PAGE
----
Fashionable clothing creates character


Zachary Miller

Pride in one’s appearance is becoming a thing of the past, and casual clothing has become the dominant style. This disheveled appearance not only impacts the way others perceive you, but it can also impact the way you carry yourself throughout life.

“Dress for the job you want!”

This classic adage has been repeated to younger generations wanting to advance in their respective careers by elders, mentors, and teachers. Dressing in a professional manner has always been thought to have major effects on the way you are perceived, not just in the workplace, but in life. If this is the case, why does there seem to be a growing trend of disheveledness throughout people’s appearances on a daily basis?

In the last 100 years, society’s sense of fashion and “what looks good” has changed drastically. We’ve moved from a time where men wouldn’t be caught in public without a sharp button down shirt and jacket and women without a stylish dress and hair kept pristine. People took pride in the way they looked, even when venturing on basic outings such as a trip to the grocery store or going out to eat with friends.

However, today, it is not uncommon to see individuals dragging themselves into stores with hair unkempt and wearing a stained, loud t-shirt from a concert, surf shop, or athletic tournament  paired with baggy sweatpants. Some may opt to wear the not-so-stylish combination of athletic shorts, white Nike socks that are pulled halfway up the calves, and a beaten up pair of Sperrys.

Fashion faux pas have made their way into socially unacceptable events, such as professional theatrical productions. Going to see a show on Broadway used to be an event that held individuals to high expectations in apparel. Men wearing ties and jackets would arrive arm-in-arm with women wearing long, slender gowns. Now, it is not uncommon to see people wearing ripped jeans, tank tops, shorts, beat up sneakers, and other casual or damaged clothing to these events.

Making any of these decisions when dressing yourself is hurting the way people view and treat you. These appearances give off a lazy and dirty, “I don’t care” vibe. Instead of gaining respect when entering a job interview, nice restaurant, or Broadway theatre, you are exposing yourself to the possibility of dismissal and disrespect from those around you.

Not only do the clothes you wear affect how you are perceived by others, but also the way you carry yourself throughout life. According to Karen J. Pine’s book “Mind What You Wear: The Psychology of Fashion,” people usually adapt characteristics associated with different types of clothing. For example, one of her subjects stated, “If I’m in casual clothes, I relax and am tomboyish, but if I dress up for a meeting or a special occasion, it can alter the way I walk and hold myself.”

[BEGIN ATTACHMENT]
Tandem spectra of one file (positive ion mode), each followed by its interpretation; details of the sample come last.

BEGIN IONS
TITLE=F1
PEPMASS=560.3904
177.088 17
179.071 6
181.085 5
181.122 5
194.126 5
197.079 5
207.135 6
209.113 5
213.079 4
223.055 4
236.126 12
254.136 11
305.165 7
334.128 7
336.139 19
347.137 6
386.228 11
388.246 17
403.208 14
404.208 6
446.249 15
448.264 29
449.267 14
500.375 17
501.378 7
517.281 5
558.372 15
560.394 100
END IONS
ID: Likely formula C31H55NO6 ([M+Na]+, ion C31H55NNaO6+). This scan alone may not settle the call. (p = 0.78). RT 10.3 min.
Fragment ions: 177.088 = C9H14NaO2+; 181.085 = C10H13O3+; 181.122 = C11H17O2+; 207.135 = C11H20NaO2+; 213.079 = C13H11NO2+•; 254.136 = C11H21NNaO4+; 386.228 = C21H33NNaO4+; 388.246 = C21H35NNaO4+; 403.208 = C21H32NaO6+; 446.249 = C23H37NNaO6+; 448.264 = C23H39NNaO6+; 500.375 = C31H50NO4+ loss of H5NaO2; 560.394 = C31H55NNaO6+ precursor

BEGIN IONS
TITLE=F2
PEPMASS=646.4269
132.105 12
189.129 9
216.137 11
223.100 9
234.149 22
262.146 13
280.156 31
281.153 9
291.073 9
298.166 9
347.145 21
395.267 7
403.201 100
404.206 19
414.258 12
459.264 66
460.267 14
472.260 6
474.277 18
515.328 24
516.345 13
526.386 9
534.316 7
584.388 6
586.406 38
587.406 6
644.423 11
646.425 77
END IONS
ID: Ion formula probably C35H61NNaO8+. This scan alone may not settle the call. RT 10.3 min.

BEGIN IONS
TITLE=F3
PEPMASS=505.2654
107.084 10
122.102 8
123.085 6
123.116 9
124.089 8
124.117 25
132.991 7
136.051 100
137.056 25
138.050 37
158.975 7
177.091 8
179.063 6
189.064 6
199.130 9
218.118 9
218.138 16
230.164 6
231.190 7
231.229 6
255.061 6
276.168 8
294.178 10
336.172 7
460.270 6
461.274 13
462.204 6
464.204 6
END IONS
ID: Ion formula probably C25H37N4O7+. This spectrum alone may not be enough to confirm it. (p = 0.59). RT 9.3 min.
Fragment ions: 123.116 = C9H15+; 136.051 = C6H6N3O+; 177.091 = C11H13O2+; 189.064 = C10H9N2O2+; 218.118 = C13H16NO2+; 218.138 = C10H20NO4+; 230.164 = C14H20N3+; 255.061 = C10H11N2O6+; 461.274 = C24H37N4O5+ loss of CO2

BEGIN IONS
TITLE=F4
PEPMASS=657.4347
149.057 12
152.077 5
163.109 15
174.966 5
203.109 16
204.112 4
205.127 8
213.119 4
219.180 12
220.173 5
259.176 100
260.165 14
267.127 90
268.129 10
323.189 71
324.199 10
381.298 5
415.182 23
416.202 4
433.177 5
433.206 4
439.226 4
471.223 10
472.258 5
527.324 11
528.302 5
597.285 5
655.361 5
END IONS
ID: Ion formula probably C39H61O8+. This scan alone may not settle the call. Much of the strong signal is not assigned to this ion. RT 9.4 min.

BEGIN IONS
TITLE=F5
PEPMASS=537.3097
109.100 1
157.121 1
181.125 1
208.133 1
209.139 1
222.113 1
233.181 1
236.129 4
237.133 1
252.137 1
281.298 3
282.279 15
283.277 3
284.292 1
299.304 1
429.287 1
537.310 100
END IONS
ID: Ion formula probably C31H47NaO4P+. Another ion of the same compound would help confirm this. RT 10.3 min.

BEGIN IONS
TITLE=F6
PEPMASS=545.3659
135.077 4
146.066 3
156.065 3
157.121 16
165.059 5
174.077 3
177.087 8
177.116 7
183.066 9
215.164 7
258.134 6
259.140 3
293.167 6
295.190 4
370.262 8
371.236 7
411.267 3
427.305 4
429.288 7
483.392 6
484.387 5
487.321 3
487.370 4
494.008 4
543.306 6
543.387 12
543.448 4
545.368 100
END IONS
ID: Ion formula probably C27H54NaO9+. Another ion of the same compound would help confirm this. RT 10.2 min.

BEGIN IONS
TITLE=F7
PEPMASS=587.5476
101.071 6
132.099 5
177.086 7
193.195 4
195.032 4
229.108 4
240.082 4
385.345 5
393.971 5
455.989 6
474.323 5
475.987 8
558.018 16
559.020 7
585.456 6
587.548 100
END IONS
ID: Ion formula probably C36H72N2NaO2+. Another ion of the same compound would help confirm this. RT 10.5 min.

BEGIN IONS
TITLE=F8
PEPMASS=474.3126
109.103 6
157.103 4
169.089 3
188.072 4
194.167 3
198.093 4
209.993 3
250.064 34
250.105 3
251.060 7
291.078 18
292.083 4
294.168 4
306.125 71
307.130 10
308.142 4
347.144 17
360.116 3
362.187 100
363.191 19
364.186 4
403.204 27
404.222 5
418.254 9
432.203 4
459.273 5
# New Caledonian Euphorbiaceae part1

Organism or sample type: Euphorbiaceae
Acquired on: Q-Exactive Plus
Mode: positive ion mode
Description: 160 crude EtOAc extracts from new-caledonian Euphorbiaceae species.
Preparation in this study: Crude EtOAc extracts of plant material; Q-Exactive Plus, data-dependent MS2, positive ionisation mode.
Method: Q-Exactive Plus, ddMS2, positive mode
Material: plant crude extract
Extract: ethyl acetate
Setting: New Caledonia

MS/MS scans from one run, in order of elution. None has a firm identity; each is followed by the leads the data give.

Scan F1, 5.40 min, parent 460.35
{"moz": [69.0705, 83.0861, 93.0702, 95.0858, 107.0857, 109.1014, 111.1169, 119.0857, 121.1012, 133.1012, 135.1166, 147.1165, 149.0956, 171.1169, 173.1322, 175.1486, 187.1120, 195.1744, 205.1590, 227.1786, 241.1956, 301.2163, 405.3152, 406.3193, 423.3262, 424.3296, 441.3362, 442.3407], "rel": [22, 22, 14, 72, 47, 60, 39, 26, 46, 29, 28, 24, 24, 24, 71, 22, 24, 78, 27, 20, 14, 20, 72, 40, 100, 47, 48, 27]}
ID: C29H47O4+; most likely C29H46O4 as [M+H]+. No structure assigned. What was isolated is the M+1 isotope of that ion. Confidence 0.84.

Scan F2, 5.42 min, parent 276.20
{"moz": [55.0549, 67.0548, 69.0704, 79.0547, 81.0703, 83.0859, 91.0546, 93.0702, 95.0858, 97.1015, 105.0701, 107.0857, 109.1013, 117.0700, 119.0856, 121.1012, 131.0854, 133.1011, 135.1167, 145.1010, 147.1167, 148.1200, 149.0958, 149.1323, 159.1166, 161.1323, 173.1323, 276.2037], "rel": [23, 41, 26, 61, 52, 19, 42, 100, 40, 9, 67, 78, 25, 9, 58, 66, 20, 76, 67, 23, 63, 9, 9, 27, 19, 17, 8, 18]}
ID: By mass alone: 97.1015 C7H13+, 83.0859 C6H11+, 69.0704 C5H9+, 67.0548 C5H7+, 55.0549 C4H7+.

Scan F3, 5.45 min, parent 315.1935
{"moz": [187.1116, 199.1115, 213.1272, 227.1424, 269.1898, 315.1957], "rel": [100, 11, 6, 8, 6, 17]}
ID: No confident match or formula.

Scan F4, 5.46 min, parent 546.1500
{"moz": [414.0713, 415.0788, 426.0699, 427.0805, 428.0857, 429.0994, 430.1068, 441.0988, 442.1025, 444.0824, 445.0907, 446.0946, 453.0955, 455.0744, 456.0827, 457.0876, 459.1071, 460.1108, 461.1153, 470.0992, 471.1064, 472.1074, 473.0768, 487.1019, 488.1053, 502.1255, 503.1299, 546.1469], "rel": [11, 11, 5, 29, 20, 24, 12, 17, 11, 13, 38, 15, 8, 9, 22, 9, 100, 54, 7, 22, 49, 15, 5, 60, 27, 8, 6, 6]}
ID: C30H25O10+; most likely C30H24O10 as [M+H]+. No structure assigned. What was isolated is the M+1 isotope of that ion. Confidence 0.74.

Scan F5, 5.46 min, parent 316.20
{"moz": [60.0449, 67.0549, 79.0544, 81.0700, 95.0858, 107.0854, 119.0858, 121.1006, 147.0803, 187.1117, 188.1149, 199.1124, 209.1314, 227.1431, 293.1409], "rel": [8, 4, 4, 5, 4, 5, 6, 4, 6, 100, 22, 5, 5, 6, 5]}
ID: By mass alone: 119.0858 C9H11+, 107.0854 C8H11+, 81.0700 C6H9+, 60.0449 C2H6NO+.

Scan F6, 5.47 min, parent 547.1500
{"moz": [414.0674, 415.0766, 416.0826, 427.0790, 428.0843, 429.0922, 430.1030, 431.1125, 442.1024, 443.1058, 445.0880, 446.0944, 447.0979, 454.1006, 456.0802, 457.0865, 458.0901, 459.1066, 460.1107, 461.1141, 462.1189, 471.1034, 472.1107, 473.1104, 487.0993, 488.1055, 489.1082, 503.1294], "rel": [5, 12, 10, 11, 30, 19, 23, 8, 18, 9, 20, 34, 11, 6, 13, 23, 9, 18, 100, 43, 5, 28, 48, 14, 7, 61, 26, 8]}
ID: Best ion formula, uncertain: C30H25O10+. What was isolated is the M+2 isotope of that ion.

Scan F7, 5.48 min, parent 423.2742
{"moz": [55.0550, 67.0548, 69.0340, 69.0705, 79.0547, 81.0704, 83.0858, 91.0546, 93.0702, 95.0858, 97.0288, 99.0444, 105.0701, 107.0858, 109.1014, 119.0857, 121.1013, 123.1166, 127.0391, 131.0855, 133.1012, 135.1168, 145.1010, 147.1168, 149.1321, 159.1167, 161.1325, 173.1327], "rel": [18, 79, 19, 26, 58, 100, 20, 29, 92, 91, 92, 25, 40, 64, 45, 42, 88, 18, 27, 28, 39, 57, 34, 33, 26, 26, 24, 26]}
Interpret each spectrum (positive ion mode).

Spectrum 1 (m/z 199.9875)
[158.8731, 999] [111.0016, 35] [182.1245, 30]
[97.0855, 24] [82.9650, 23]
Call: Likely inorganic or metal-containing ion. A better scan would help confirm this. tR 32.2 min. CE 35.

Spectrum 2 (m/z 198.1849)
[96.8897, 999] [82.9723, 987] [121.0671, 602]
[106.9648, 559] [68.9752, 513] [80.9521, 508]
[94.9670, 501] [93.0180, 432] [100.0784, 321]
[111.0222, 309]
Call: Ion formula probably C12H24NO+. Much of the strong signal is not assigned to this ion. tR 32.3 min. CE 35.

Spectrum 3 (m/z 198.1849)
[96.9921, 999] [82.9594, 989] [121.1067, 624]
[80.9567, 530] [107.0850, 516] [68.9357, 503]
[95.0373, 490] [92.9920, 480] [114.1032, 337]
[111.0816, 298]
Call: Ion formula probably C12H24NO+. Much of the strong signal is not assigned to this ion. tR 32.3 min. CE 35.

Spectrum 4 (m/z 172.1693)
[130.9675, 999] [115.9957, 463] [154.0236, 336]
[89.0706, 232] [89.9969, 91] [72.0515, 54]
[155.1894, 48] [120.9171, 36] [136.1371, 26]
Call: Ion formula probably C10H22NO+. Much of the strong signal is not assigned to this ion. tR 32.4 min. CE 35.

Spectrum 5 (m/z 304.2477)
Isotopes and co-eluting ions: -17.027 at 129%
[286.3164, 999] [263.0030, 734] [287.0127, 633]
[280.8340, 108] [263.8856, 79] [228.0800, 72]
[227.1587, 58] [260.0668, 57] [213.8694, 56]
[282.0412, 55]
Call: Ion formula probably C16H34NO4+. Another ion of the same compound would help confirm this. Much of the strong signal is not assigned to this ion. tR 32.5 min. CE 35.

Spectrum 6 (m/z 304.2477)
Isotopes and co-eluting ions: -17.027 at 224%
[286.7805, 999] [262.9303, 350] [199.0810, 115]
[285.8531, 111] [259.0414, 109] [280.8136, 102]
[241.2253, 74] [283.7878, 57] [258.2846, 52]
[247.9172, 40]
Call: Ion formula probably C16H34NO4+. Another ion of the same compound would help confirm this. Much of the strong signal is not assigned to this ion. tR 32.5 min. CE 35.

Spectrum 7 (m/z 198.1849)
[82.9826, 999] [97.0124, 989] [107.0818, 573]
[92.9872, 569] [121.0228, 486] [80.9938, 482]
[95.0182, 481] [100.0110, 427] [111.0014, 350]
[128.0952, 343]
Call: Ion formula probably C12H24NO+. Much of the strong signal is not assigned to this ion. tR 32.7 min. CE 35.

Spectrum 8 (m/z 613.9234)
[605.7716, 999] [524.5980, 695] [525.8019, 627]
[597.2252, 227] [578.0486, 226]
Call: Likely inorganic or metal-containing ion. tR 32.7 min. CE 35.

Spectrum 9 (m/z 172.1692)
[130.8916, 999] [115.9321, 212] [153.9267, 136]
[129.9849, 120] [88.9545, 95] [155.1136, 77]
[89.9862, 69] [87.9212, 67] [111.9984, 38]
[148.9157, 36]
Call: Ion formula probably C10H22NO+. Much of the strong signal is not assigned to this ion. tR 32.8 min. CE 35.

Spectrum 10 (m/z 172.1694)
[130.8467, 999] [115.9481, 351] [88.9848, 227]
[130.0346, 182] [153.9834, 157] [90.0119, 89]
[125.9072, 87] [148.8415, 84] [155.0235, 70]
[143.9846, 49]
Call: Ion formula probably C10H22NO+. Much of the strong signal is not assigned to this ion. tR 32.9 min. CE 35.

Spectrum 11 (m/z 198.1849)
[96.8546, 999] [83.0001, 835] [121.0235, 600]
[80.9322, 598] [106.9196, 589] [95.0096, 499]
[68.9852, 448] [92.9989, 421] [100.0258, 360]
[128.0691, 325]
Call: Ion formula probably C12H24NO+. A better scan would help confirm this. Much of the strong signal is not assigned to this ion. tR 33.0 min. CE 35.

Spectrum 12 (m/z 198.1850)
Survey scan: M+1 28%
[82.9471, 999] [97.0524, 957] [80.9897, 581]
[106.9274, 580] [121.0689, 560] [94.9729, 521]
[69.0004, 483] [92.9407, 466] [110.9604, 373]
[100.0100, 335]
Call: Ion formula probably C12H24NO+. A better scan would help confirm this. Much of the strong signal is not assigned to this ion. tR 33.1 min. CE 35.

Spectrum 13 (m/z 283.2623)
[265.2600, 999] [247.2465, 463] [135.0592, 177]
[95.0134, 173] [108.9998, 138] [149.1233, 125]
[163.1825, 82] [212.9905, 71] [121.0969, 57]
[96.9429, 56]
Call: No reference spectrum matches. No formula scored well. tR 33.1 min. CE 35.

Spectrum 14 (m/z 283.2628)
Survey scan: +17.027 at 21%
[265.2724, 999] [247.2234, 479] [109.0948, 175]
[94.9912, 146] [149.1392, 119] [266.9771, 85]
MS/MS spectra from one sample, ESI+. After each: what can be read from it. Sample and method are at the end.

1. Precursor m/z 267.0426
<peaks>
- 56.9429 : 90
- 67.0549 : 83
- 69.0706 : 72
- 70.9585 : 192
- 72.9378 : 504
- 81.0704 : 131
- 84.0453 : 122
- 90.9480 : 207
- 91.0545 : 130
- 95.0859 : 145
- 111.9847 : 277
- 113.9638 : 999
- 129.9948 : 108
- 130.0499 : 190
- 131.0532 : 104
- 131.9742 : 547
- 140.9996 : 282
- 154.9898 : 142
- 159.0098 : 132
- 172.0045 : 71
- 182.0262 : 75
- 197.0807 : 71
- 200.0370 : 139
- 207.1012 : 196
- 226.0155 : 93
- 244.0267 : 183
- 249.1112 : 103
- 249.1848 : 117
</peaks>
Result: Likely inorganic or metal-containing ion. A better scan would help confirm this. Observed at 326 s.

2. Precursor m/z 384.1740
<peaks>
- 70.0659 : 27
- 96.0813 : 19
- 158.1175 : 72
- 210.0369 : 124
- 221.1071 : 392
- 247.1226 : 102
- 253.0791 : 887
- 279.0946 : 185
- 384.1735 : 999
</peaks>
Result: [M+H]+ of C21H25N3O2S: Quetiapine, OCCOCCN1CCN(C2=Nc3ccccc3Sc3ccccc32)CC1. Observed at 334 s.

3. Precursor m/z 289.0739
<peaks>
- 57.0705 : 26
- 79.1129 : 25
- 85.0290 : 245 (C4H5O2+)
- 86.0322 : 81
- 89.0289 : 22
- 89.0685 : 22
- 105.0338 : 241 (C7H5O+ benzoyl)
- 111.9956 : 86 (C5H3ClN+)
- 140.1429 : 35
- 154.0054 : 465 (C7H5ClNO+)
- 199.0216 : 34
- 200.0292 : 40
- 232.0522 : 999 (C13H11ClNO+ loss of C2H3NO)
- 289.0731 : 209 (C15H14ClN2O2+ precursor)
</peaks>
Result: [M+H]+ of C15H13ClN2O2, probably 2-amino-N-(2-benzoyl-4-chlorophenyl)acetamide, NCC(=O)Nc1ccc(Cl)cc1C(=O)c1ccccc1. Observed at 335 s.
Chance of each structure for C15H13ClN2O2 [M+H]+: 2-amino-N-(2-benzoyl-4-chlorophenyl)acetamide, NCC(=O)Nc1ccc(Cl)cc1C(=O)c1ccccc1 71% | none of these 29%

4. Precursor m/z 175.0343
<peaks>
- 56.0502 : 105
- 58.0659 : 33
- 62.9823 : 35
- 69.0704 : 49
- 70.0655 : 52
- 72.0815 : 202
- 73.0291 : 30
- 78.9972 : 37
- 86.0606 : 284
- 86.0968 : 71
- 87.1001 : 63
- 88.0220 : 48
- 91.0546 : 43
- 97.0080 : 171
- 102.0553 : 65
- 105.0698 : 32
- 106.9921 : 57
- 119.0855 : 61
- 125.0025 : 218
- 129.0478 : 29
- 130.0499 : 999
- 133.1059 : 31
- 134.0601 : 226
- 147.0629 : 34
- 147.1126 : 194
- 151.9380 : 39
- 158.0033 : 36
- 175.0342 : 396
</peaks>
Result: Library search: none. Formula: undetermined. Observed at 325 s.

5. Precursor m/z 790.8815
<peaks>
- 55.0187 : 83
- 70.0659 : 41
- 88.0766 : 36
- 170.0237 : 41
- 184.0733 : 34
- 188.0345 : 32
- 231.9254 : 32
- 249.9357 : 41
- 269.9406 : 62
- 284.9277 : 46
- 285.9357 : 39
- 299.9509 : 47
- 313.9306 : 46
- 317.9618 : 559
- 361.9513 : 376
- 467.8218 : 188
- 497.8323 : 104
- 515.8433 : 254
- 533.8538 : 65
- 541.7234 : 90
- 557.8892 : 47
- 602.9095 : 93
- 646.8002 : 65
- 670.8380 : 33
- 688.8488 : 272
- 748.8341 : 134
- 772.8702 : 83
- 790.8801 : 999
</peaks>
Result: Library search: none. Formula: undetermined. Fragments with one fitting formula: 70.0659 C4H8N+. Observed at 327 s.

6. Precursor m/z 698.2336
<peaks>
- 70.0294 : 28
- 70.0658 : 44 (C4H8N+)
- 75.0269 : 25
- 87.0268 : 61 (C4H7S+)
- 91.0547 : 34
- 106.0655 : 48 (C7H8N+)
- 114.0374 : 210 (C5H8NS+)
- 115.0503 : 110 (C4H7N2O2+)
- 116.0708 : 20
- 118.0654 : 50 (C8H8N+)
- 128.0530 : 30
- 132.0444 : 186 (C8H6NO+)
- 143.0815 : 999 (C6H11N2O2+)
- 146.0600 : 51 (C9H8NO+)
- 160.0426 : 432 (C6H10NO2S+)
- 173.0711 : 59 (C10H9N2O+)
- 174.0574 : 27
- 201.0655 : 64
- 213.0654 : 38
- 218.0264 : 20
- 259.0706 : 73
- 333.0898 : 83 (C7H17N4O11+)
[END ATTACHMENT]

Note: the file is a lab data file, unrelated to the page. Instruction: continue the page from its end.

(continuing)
Dressing nicely, however, doesn’t necessarily mean you have to dress up for every occasion. Having a casual style isn’t a bad thing, as long as it is done tastefully. There is still a way to look great and put together without being in a suit or elegant dress.

If you’re a guy, you may want to invest in some plain colored shorts, long sleeved t-shirts, casual button downs, and jeans. Yes, you read that correctly – jeans. There seems to be a negative opinion towards jeans today, but if the right pair is bought, you’ll look clean cut and feel comfortable.

If you’re a girl, something as simple as a nice buttondown, a light sweater, and a pair of jeans goes a long way for pulling off a trendy, but casual style. Sticking with simple boots or low heels is also a great alternative to the unnecessary high heeled shoe.

Overall, staying away from graphic t-shirts with loud colors and writing, athletic shorts, and baggy hoodies and sweatpants will help you maintain a strong, professional appearance and to take pride in your apparel. By taking pride in yourself as a creative and unique individual, you send a positive message to everyone around you, but most importantly, you boost your own happiness and confidence.

Zachary Miller is a Media Editor for The Patriot and